This footage was untouched for a few months, but the trip was done last August (2020). I don’t feel a pressing need to edit these down – I kinda like the raw clunkiness of it all. It’s an incredible line though, and one I had the pleasure to have done three times last summer.
Fastpacking differs from ultralight backpacking to me (although the line is indeed blurry) in one major way: the brisk movement through terrain is most likely the only objective. There’s rarely a large camping/cooking/hanging out portion of a fastpack. Instead it’s all about that forward motion: fastpacking is a multi-day, unsupported run.
It’s best to be as prepared beforehand for the adventure, and get your gear dialed in as best as possible. Part of this dialing in is picking out what to bring, as well as how to pack it. I’ll be focusing on the latter idea in this post.
Not at all inspired by Semi-Rad’s Fridays Inspiration (not at all, nope), I started to collect some things that I found inspiring throughout the week out there as well – and we can all use something to motivate us:
Nutrition is a difficult subject for me to broach, as I don’t feel as if I’m an expert on the subject to give advice to others. But, I can share the strategies that I personally take when doing my projects, and invite you to use it as a model for your own experiments. What I cover in this article is for unsupported, take no prisoners, as fast you can fastpacks on difficult mountainous terrain. Pack space is at a premium and the total weight is something you try to keep at a minimum. This will not be advice for an ultralight backpacking trip, which is a different beast altogether. No stopping to prepare a meal, no stove.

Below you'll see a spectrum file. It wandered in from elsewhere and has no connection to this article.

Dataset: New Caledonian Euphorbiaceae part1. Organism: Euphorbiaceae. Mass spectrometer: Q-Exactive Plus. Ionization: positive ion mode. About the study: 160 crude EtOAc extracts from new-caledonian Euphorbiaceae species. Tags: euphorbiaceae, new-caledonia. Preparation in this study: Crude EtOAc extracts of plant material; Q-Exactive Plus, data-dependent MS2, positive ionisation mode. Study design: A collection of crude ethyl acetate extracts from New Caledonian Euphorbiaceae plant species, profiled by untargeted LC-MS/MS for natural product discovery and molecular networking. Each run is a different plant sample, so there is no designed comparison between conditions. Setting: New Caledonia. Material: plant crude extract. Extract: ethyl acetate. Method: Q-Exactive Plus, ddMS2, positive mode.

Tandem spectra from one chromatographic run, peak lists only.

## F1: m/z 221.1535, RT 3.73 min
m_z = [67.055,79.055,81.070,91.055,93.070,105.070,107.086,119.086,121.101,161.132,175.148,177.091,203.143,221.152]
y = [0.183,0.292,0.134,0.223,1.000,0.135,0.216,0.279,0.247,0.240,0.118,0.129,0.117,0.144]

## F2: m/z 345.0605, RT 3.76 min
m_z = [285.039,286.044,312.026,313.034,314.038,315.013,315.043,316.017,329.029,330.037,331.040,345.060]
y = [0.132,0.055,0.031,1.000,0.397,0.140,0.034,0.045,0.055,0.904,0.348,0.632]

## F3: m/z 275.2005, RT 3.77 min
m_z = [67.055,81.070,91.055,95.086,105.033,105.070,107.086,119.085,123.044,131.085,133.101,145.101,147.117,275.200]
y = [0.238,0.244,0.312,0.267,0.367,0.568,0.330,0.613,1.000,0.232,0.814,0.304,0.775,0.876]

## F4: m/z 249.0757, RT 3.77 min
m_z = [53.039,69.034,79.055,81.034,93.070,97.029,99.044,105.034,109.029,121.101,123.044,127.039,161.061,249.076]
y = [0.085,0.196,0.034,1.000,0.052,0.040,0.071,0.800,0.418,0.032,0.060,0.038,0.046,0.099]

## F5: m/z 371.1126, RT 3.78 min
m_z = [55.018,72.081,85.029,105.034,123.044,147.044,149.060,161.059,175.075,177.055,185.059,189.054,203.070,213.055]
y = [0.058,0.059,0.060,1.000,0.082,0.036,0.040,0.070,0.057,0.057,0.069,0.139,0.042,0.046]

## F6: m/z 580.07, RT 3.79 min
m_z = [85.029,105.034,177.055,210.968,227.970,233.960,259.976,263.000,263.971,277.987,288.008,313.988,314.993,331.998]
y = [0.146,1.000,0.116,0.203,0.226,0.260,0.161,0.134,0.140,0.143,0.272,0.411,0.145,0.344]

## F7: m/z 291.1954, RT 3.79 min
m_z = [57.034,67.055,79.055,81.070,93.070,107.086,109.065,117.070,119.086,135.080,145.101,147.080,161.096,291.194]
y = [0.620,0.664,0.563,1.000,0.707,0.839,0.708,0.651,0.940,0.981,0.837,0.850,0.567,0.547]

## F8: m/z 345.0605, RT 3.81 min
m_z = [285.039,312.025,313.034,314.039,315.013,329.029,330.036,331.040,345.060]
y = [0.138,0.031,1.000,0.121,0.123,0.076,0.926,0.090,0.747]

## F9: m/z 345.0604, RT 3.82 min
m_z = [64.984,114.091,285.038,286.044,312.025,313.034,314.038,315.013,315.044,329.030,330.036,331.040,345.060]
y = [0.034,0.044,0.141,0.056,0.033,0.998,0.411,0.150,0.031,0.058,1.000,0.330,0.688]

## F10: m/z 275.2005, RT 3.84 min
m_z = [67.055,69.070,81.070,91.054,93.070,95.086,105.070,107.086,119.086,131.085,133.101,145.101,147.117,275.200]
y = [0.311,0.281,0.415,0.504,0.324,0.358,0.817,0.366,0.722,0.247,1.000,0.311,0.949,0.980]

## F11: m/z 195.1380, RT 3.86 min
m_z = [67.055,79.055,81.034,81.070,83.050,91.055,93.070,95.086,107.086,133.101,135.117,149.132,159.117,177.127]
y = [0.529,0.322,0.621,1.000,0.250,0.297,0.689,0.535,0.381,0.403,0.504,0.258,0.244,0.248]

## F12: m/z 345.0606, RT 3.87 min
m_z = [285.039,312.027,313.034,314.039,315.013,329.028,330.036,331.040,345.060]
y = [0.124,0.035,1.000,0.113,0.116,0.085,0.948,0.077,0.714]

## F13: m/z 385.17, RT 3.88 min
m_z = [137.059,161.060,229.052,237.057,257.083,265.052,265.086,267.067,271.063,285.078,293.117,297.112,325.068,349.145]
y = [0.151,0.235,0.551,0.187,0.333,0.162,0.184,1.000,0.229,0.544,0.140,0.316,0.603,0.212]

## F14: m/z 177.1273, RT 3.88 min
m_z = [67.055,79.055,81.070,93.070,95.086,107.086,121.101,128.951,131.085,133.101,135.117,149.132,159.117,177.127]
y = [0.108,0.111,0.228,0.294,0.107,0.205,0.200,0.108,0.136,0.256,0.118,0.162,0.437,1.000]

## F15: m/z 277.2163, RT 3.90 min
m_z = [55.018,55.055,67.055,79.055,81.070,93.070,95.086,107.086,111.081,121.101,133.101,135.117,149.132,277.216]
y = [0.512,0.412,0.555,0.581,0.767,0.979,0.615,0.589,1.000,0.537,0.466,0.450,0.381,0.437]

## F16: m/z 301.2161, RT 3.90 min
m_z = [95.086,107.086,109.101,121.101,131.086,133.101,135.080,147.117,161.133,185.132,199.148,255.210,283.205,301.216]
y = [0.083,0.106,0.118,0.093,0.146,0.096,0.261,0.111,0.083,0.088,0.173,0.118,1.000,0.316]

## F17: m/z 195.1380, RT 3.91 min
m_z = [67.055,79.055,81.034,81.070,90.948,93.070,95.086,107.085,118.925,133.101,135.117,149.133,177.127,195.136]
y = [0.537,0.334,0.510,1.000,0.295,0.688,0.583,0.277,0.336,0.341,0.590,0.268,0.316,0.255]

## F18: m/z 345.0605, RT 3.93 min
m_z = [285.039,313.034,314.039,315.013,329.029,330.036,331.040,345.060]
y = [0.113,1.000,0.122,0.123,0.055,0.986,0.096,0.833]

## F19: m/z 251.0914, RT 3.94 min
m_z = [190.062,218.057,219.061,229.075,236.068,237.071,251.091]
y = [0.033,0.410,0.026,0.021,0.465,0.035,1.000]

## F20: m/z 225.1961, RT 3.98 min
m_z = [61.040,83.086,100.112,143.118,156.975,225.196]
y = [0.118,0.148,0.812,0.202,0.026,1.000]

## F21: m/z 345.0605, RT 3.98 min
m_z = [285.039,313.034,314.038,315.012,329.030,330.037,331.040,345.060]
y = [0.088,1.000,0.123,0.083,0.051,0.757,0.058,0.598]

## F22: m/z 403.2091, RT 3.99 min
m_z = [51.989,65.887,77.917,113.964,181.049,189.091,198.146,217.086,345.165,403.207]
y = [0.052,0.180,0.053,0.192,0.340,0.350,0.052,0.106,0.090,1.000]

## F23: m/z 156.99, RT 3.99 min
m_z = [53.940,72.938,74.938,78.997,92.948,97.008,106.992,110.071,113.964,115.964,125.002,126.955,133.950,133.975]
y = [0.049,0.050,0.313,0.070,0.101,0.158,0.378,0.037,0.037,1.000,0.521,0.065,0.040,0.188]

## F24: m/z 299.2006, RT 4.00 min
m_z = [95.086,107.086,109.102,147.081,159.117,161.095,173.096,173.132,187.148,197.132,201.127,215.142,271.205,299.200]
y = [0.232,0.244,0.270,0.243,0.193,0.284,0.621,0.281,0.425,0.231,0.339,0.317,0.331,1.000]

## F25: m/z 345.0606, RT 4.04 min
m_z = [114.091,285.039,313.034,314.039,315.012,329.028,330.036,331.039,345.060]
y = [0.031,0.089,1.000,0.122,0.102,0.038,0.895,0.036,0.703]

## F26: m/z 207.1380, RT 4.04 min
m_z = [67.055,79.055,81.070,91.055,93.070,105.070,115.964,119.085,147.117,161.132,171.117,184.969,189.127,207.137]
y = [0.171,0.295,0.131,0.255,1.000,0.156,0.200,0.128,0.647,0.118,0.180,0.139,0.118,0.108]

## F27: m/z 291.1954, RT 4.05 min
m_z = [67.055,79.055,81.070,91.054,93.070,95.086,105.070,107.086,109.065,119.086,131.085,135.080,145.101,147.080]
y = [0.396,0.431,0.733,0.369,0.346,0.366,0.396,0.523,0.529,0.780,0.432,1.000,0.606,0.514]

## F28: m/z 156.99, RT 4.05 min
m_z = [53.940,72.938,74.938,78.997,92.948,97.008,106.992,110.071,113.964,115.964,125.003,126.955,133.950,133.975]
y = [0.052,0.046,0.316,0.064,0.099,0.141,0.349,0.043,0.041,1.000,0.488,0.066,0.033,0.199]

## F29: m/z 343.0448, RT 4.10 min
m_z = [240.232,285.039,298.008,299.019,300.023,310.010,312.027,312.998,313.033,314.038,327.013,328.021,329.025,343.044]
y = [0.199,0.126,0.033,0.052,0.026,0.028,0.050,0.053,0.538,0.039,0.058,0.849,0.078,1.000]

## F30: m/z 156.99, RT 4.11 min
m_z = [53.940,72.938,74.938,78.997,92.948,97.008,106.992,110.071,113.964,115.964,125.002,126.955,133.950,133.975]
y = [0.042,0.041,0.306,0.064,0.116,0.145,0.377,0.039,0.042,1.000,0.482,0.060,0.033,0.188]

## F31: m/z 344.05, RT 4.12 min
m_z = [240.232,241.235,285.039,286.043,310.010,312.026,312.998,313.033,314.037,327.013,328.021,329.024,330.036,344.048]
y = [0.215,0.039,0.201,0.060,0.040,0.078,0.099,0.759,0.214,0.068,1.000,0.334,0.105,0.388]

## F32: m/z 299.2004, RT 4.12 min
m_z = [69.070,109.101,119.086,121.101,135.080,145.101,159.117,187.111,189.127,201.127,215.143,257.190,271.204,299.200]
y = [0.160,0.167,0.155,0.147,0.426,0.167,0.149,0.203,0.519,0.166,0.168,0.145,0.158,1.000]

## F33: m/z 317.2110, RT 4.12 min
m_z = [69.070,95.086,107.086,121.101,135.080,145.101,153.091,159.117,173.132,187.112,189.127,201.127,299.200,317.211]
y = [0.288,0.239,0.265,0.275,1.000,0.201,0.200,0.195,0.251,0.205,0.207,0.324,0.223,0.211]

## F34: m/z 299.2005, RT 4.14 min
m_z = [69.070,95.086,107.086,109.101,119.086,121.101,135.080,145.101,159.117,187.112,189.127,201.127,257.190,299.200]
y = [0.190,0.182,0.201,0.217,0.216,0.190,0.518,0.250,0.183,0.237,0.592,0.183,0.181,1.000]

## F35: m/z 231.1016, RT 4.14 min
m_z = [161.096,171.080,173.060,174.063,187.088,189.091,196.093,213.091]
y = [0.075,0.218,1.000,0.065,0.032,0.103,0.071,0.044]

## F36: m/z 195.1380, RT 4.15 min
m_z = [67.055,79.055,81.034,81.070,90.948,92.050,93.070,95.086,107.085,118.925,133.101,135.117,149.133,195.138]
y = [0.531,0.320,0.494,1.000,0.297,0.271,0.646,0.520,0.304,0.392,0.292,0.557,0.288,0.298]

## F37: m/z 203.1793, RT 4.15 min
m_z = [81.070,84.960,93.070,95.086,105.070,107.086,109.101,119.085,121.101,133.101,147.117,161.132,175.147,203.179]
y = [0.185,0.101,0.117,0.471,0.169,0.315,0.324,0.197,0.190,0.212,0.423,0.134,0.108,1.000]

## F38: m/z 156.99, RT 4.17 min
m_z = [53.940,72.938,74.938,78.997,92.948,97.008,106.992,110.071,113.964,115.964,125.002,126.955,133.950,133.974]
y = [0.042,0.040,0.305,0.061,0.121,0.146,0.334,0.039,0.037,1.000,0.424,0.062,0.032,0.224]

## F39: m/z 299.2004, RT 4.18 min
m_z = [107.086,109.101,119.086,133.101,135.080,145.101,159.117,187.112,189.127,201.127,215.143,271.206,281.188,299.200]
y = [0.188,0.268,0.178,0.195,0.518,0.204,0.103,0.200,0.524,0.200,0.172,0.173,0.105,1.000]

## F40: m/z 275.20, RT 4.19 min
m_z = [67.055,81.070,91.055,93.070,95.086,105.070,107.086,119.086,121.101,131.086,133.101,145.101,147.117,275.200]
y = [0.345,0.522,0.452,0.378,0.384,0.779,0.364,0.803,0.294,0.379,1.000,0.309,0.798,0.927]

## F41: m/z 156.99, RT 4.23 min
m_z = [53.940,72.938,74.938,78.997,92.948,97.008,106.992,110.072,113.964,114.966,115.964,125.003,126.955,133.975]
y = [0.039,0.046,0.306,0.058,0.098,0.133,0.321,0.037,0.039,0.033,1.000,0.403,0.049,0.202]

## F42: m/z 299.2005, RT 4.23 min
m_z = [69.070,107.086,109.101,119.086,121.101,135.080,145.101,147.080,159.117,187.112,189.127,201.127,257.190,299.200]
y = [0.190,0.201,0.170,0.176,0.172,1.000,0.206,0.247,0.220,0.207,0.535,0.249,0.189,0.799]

Scrambling! Joyously moving on easy rock routes. In Boulder, we have a King’s ransom of big rocks to fumble about on and there’s a lifetime of routes to tick. The Flatirons are one of Boulder’s most iconic natural wonders. It’s somewhat impossible to roll into to town and not take a moment to look out west and imagine wandering in/out/around the various crags. Such a playground we have.
The Sportiva Mutant is my personal Greatest Of All Time trail runner – and it’s a good chance, it’s yours too. Sock-like upper, tons of cush., knobby outsole, and sticky as all get out rubber. They’re my go-to shoe for any on or off trail adventure, be it a run, a fastpack, or a backpack. This is the shoe I used for my Tour of the Highest Hundred, and Sangres Range Ridge Traverse, as well as many other mountain adventures.
But that doesn’t mean I don’t like modifying and customizing them, just like I do most of my gear. Here are some of the things I do:
Pinned. In front of me, like plated back spikes of a malevolent dragon, was a sheer tower of rock twelve feet high, overhanging on all sides, 300-foot drops to the west and east, and no obvious way to climb up, over, then down to the next spire. How many more of these I would have to surmount was uncertain, but I’d already climbed over three of them. I told myself – perhaps in an attempt to keep calm, that it’s good I’m continuing to go forward, because there’s just no way I was going to be able to reverse the moves previous to get back down to the safer ground I left behind.